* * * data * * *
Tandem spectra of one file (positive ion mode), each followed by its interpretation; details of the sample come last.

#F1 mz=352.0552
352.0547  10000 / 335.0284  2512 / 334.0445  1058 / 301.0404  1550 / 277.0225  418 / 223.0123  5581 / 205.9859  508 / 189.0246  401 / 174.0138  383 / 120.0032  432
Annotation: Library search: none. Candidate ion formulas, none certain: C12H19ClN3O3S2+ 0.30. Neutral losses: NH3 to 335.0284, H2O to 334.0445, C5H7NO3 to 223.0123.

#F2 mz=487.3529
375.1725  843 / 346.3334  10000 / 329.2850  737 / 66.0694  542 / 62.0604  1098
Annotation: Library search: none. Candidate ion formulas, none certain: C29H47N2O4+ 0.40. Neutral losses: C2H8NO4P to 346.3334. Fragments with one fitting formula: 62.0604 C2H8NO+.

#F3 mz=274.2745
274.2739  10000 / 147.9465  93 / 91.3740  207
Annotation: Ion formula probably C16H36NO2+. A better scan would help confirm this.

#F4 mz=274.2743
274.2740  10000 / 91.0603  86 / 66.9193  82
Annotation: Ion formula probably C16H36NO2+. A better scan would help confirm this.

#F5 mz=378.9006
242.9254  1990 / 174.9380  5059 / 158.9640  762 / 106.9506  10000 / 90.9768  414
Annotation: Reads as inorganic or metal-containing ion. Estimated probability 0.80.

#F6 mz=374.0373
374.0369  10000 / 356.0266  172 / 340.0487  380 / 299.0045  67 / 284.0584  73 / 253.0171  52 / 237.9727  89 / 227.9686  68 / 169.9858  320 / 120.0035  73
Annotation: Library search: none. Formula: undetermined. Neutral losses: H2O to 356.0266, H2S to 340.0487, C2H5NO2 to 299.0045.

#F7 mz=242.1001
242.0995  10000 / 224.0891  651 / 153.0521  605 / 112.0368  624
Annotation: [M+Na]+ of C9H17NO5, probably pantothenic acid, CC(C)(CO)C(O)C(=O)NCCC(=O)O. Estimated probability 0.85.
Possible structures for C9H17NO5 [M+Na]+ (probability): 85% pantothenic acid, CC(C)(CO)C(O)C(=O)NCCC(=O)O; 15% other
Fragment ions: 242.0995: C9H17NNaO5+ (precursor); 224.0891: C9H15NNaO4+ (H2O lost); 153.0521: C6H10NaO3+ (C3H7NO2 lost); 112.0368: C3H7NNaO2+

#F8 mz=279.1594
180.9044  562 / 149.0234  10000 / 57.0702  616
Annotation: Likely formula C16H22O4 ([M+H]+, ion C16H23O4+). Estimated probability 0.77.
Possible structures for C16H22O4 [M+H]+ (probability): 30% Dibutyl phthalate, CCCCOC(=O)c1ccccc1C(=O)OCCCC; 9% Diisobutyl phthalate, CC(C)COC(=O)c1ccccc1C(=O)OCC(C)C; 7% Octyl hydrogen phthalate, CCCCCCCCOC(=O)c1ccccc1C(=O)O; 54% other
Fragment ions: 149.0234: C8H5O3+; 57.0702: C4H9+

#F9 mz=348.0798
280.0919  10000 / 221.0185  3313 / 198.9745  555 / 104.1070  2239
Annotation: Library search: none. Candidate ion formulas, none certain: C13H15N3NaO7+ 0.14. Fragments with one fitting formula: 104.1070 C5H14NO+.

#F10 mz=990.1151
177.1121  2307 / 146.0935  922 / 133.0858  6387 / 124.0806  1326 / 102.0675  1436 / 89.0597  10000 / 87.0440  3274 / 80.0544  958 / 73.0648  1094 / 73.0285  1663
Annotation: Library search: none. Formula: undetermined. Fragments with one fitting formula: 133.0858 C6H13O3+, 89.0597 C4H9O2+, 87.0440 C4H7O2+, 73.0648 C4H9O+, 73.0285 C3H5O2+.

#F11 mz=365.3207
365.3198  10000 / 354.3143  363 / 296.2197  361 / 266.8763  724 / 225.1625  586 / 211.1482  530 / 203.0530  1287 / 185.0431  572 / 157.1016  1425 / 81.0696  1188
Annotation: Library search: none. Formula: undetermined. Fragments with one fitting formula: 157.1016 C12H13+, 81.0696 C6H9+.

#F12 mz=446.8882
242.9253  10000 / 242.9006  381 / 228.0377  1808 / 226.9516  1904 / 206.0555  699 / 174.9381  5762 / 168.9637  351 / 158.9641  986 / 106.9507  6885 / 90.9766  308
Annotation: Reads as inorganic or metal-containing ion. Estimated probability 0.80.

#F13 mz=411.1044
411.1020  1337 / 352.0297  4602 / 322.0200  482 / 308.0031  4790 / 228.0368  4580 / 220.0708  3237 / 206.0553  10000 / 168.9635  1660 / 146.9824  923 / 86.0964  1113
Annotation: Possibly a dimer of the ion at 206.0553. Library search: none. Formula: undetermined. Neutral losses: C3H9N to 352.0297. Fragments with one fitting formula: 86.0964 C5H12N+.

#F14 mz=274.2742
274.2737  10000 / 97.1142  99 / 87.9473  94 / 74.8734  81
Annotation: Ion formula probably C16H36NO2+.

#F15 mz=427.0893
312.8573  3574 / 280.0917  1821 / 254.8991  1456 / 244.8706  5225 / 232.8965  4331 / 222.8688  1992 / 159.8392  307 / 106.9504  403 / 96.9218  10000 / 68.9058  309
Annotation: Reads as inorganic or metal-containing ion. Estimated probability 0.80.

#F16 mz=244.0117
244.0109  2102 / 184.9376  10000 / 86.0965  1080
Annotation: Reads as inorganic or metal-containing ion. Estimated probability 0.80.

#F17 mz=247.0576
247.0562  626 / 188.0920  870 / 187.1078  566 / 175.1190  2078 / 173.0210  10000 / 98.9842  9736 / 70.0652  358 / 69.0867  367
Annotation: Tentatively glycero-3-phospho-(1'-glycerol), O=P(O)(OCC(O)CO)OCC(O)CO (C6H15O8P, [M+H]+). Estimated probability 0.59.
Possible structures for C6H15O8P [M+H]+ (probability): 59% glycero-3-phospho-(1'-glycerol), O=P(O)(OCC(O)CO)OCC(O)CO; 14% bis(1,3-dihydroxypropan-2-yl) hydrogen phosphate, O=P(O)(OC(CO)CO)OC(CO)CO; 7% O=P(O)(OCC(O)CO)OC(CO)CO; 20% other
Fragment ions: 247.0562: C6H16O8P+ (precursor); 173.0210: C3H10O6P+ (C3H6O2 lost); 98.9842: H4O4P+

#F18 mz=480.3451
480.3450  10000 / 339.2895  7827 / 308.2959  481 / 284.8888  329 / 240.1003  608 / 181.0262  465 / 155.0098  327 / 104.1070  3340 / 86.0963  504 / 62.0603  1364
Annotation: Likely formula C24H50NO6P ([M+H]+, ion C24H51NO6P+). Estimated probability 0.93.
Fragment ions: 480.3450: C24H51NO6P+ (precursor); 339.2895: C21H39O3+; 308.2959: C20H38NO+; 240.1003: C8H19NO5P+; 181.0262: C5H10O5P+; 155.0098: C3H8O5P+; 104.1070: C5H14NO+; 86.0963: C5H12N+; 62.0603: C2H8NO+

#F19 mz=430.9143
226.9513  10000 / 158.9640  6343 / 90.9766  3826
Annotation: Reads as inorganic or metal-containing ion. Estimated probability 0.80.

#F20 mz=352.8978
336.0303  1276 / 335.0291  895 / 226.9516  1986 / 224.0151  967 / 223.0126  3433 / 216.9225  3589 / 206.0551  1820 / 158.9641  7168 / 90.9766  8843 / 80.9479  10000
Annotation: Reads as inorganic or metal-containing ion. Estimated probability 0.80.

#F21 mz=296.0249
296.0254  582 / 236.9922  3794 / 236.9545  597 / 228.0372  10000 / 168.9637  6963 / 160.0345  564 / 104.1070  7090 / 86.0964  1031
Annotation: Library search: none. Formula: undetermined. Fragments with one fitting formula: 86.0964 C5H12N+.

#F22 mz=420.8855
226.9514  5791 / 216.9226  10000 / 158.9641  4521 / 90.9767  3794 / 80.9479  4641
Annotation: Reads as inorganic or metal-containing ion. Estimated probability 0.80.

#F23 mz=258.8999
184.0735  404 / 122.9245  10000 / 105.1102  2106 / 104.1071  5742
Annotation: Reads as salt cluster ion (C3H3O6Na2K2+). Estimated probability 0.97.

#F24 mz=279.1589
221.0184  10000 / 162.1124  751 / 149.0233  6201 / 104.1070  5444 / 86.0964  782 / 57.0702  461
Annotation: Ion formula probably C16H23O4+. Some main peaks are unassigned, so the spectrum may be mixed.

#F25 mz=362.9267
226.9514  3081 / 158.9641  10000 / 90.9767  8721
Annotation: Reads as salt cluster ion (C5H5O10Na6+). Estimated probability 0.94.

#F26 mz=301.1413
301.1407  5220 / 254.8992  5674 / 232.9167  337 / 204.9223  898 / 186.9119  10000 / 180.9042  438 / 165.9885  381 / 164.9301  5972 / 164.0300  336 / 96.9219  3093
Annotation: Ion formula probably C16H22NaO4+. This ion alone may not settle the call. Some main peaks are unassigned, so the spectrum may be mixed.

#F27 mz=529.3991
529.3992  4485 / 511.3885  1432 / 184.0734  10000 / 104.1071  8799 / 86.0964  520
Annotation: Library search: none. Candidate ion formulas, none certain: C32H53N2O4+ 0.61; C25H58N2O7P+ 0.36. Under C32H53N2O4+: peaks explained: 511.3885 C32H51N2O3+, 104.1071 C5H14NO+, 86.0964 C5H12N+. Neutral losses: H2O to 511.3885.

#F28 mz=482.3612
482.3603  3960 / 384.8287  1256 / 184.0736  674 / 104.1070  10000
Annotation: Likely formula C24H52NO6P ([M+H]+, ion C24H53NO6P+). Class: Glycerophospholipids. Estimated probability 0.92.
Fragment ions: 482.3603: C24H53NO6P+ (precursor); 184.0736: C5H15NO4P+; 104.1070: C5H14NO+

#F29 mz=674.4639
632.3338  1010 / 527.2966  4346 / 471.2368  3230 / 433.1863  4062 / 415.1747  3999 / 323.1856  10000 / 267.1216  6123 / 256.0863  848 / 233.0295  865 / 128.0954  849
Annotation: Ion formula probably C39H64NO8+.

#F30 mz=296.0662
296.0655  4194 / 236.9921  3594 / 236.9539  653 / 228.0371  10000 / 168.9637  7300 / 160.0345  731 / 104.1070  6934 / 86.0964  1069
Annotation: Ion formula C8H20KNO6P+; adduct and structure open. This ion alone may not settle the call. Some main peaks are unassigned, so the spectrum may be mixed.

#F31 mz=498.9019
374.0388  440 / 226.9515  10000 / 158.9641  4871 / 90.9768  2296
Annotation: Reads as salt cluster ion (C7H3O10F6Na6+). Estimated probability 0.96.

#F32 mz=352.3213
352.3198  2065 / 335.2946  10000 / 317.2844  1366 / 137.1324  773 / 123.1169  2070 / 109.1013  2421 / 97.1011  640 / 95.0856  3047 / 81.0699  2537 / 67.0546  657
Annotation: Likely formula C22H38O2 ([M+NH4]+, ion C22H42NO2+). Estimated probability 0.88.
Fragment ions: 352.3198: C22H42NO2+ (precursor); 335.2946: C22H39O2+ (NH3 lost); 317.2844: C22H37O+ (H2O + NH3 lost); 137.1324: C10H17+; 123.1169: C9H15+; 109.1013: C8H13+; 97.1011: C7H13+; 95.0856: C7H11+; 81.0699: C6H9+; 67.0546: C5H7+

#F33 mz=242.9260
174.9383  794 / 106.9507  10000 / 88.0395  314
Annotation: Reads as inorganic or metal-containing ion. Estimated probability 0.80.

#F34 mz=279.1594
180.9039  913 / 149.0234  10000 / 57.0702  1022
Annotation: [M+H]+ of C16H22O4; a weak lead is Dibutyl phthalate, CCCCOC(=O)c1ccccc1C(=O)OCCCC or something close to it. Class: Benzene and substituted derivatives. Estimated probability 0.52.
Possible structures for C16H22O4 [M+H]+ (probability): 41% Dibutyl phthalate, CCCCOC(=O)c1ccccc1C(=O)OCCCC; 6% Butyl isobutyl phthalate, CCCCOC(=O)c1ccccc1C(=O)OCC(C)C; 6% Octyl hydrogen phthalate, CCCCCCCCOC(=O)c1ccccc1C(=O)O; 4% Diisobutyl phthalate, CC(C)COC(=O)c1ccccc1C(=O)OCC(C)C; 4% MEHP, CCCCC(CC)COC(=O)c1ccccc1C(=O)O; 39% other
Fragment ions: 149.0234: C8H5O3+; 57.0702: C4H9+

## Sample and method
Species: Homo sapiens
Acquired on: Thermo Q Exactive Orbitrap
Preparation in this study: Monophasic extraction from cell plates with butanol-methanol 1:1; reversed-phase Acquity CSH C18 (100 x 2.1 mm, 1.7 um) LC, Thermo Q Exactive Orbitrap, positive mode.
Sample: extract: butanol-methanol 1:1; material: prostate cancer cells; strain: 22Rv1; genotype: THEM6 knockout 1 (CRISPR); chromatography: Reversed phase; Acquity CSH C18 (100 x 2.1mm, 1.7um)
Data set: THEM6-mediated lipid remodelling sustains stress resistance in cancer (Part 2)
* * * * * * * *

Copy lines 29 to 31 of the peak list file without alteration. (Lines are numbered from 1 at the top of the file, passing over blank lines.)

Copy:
Fragment ions: 149.0234: C8H5O3+; 57.0702: C4H9+

#F9 mz=348.0798
280.0919  10000 / 221.0185  3313 / 198.9745  555 / 104.1070  2239